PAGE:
Obviously, the federal government cannot throw a bank into prison, even though corporations are considered “humans” under U.S. law. However, they can levy hefty fines against the institution. Furthermore, they could prohibit bank employees from opening checking or savings accounts or taking out certain loans like mortgages due to their complicity in “criminal” financial dealings.
A small handful of banks already offer services to canna-businesses, though only 1 in 30 actually takes the risk. And, because the U.S. banking system is dominated by major entities such as Chase and Wells Fargo, dispensaries operating in more rural areas may not have a bank willing to do business with them for hundreds of miles.
The Black Market and Violence Against Industry Professionals
Given that 30 states allow cannabis use for either recreational or medical purposes — recreational cannabis use became legal in California in 2016 — the failure of the U.S. Congress to protect banks who choose to do business with canna-preneurs makes little sense. Criminals aren’t stupid: they know dispensaries operate on a cash basis, and they deliberately target employees of such businesses. As one objective of legalizing cannabis remains reducing crime, especially violent crime, it’s well past time the rules change.
Additionally, despite legalization, California continues to experience a roaring black market for cannabis. While most cannabis users prefer buying products from dispensaries because they know exactly what strain and dose they’re getting, some hesitate, fearing purchasing pot legally will mean losing other rights, such as their right to buy a gun. Several cases have set precedents saying, in short, you can have cannabis or you can have a pistol, but not both.
Ignoring the absurdity of this for the moment (after all, alcohol use doesn’t prohibit someone from buying a firearm despite its known propensity for increasing violence), proponents hope allowing banks to do business with cannabis cultivators would decrease the black market somewhat. As of right now, law enforcement has little control when it comes to tracking suspected criminals through their financial records. Supporters of SB 15 hope the measure will open new windows into who is operating illegally.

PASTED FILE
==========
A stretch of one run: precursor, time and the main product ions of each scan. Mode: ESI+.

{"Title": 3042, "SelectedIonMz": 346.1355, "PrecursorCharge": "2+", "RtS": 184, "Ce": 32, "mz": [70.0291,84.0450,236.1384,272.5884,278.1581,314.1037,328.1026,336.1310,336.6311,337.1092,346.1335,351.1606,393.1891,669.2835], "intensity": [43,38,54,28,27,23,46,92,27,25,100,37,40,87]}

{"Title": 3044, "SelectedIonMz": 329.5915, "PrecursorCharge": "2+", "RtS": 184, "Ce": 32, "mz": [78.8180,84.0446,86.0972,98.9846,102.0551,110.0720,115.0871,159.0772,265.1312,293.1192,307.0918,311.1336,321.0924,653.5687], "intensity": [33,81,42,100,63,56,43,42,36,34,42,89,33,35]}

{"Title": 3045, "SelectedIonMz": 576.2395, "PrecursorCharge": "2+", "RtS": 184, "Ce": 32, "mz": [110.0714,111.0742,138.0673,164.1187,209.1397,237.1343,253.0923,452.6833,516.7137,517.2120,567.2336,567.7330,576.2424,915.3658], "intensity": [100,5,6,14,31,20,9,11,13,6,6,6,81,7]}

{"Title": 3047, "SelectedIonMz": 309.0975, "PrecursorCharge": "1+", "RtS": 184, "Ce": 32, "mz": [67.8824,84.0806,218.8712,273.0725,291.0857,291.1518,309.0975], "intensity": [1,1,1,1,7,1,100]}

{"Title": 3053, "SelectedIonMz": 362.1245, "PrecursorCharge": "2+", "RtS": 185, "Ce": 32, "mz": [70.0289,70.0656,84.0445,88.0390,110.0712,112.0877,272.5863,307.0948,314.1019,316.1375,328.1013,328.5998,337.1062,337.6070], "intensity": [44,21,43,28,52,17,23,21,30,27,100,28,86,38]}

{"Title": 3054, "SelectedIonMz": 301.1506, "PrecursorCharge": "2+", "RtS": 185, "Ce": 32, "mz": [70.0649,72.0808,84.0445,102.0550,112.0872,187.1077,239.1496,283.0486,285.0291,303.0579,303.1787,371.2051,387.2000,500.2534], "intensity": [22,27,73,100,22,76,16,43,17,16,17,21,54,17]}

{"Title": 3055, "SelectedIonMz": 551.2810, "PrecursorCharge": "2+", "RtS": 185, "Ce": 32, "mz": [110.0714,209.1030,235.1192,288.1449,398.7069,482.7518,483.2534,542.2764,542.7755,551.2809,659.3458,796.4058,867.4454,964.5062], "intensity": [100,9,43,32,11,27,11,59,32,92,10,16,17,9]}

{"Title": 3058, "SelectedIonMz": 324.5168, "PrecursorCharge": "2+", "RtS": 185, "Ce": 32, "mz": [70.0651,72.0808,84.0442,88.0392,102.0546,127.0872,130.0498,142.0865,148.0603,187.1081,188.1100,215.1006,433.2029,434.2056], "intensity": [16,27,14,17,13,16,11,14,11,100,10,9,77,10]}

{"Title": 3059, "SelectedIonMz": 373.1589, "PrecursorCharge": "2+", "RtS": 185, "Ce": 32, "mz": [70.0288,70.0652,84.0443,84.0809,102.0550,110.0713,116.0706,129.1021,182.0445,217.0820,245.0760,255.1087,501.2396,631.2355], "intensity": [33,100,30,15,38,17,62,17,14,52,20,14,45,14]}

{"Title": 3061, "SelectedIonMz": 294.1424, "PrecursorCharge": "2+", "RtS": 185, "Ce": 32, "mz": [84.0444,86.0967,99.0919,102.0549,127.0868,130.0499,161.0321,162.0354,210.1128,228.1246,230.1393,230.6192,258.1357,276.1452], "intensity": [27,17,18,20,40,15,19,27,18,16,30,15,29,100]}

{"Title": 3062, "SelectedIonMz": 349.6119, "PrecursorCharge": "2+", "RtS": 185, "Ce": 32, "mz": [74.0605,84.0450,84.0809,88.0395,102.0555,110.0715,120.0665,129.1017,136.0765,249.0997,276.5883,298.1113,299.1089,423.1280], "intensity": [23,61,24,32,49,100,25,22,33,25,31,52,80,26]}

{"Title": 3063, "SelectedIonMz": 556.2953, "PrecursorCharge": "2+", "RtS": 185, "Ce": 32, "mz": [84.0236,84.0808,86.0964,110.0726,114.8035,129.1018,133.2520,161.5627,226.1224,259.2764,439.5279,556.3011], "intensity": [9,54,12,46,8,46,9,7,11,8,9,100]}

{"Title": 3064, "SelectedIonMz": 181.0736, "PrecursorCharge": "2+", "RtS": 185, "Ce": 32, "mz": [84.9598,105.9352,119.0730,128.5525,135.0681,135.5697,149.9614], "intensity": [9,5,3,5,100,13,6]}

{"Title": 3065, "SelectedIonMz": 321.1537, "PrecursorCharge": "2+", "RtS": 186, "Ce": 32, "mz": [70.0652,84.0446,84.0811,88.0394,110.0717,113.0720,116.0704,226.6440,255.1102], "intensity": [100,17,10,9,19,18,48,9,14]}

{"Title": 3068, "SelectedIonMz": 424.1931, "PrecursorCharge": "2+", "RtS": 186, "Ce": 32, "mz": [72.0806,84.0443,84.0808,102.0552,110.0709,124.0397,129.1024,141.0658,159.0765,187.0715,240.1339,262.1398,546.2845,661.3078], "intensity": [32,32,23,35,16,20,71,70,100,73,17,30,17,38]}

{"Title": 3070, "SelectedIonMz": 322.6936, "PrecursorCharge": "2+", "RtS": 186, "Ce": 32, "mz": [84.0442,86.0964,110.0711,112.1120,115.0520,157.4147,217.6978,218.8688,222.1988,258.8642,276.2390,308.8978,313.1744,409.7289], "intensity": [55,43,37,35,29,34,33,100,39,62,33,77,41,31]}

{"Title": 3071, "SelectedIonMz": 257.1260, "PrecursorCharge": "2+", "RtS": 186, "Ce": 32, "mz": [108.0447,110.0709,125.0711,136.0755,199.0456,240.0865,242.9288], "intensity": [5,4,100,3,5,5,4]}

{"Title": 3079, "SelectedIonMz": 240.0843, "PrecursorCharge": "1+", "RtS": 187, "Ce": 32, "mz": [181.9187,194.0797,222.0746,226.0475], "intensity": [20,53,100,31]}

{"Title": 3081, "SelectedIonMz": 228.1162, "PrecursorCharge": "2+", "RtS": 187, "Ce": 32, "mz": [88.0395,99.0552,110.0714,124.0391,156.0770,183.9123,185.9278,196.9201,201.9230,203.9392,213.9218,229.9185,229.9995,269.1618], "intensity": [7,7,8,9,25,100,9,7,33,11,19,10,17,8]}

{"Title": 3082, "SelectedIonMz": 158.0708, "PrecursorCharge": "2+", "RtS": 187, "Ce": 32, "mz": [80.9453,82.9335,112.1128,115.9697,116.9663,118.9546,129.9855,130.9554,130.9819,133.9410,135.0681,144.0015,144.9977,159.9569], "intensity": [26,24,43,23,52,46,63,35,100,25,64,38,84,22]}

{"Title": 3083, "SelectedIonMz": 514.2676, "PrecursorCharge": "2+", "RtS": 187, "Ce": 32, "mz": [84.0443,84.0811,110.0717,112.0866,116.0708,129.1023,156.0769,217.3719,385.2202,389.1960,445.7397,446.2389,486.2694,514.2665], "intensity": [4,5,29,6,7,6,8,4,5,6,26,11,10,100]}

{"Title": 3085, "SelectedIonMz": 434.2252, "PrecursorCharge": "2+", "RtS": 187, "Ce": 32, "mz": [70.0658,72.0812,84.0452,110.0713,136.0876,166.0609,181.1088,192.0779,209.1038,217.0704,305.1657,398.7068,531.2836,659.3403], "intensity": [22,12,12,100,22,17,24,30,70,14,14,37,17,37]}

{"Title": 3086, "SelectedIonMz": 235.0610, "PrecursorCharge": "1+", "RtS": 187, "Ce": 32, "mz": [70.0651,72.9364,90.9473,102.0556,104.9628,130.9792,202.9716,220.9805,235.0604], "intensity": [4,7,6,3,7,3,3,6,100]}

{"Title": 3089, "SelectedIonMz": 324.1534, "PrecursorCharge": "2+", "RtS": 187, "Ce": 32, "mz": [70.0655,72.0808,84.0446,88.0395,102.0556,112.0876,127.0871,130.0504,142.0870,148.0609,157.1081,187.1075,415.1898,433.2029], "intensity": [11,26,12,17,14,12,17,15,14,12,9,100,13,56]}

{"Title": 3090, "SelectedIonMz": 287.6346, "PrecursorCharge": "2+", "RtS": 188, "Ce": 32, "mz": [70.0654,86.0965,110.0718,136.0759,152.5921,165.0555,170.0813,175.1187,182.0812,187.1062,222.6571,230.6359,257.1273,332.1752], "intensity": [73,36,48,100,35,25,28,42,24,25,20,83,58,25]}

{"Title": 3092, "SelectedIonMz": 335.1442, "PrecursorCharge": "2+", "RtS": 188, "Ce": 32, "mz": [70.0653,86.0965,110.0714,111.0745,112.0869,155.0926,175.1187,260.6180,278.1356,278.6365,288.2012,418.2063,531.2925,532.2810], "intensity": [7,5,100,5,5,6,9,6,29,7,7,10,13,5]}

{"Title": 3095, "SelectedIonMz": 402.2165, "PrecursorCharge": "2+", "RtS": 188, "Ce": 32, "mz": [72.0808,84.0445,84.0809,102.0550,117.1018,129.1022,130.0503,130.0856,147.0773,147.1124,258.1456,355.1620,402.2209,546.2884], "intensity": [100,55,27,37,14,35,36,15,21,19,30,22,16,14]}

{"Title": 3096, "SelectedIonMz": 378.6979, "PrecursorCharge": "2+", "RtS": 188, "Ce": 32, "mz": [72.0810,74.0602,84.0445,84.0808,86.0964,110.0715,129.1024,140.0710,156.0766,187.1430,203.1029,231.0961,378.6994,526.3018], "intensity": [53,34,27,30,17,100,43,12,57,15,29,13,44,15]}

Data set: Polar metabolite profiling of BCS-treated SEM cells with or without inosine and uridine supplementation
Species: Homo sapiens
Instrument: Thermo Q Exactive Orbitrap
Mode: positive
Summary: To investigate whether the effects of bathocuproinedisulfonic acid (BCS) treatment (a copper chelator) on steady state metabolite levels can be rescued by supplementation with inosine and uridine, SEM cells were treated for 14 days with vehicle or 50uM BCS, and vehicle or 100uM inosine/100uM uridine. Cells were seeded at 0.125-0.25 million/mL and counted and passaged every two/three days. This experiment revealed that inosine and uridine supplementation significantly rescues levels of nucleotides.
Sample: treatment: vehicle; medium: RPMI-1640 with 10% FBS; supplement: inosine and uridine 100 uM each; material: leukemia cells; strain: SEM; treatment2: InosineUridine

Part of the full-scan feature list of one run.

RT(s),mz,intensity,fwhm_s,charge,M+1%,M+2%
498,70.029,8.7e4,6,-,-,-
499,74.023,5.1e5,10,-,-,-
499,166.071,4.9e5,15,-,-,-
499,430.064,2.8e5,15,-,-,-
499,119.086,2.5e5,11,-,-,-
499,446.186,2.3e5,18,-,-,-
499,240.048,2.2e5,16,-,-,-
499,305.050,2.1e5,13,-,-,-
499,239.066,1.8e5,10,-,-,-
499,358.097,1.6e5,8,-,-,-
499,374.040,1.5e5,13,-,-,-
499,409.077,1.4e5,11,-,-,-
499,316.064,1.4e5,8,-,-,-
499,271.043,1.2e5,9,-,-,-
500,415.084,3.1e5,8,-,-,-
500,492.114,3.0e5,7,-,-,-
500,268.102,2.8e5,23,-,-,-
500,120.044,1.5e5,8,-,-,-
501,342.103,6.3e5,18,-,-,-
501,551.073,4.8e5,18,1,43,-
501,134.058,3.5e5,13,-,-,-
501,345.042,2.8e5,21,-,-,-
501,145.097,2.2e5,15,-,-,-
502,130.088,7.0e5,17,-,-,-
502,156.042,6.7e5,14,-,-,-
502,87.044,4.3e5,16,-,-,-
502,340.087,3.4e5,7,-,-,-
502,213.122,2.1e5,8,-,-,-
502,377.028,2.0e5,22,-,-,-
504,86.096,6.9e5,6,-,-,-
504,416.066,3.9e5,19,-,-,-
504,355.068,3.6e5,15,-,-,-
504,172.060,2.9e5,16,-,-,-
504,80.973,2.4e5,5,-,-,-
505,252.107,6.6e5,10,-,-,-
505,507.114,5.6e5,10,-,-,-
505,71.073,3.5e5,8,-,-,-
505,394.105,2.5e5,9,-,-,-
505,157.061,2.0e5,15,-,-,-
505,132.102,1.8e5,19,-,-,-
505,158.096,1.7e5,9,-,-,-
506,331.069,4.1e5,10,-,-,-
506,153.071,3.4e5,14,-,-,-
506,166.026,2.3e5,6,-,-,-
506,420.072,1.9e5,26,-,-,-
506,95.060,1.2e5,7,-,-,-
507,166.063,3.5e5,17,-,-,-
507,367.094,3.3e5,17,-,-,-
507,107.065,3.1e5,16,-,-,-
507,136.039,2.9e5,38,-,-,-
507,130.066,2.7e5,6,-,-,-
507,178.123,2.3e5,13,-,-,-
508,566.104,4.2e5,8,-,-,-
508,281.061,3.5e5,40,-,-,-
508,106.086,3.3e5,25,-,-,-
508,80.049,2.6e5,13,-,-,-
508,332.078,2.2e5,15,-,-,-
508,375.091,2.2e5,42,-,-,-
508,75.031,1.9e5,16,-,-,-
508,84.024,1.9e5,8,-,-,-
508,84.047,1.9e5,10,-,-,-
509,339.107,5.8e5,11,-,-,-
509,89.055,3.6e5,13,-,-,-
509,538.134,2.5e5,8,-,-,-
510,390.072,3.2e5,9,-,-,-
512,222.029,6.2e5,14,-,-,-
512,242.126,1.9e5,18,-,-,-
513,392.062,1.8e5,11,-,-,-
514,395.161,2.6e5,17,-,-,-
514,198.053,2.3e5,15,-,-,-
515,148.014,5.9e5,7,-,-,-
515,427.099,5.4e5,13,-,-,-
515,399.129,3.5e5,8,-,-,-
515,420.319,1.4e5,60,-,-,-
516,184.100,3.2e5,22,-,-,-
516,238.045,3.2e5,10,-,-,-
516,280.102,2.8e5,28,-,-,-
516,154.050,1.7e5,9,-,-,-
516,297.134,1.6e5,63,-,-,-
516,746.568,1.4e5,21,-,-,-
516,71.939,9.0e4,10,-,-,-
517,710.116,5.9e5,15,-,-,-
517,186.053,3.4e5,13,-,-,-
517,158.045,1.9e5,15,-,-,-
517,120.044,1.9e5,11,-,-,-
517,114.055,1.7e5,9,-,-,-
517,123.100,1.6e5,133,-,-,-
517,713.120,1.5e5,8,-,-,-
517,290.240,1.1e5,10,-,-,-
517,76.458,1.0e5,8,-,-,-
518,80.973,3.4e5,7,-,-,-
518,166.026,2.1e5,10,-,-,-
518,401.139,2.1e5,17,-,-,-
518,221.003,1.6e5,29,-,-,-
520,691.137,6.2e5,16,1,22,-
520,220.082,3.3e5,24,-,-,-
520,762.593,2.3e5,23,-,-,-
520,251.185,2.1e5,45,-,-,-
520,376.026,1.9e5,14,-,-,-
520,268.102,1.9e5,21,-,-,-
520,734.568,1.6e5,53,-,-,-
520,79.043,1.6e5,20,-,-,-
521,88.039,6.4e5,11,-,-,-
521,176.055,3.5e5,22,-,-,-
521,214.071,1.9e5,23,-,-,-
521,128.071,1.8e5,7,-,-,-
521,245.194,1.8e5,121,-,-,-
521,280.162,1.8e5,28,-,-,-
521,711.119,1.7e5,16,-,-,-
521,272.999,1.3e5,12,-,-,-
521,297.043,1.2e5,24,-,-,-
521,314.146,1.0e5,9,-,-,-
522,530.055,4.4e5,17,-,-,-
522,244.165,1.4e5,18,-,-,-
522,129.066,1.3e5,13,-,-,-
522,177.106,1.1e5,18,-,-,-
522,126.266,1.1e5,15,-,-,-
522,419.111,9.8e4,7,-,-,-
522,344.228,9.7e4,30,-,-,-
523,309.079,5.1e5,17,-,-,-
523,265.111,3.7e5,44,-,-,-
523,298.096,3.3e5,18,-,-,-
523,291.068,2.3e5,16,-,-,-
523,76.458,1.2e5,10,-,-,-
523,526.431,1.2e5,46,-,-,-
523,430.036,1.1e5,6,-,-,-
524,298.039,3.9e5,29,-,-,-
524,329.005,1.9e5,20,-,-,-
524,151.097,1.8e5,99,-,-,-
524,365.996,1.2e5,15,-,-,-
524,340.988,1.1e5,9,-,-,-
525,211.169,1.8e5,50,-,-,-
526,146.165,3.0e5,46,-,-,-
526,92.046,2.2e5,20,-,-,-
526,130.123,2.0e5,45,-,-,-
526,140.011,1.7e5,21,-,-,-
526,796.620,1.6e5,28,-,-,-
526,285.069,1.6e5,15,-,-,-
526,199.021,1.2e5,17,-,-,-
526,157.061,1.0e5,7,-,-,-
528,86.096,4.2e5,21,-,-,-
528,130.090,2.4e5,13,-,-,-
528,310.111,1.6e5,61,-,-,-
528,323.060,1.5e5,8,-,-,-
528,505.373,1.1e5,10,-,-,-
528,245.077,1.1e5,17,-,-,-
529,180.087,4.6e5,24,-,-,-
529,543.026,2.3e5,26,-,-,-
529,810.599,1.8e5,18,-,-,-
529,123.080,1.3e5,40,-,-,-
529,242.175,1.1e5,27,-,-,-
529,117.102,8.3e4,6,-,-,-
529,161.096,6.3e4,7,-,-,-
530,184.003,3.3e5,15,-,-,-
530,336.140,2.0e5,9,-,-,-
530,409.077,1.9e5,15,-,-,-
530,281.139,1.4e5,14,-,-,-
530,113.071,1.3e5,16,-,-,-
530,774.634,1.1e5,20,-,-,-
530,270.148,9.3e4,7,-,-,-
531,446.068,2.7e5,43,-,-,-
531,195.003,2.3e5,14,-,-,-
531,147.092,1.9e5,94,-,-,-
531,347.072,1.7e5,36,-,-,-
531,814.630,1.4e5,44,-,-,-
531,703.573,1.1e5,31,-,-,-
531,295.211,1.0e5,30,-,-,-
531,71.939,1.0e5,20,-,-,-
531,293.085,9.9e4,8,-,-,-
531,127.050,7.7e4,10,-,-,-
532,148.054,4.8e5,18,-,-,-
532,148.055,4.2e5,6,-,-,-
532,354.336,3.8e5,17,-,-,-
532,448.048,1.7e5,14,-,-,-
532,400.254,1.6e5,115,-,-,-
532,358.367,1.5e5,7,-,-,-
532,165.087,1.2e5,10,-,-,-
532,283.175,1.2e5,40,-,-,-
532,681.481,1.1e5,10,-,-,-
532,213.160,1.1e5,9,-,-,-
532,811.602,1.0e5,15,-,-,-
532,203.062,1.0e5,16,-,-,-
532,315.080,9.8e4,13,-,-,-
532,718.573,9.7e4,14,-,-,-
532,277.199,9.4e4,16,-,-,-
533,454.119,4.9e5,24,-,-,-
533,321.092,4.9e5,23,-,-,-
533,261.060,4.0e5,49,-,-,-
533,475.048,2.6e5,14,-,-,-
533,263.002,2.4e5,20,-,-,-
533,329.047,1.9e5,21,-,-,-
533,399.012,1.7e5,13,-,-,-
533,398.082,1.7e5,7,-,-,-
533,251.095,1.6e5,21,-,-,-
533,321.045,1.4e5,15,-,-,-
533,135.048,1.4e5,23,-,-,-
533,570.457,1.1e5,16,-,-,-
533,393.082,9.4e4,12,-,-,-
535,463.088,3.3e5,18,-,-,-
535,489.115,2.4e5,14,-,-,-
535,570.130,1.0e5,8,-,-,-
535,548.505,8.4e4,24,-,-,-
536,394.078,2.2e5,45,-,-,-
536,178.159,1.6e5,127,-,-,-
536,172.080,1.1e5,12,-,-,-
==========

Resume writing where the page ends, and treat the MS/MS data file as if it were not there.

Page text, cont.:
The most shocking aspect of the conflicting current federal law is while dispensaries must file federal income taxes, doing business on a cash-only basis likely increases under-reporting of income frequently. Not to mention, states already use revenue from the cannabis industry for anything from helping the homeless to improving schools. That the feds continue to miss out on additional revenue from the cannabis industry boggles the mind.
The Future of Banking and Cannabis
It seems as if the tide has moved slowly but inexorably toward the full legalization of cannabis. Hopefully, should California SB 15 be signed into law, the act will prompt the U.S. Congress to address the conflict between federal and state law. Until then, canna-preneurs can pray banks and credit unions take advantage of the law, if passed, to bring the cannabis industry out of the Dark Ages so they can begin conducting business the way any other enterprise does.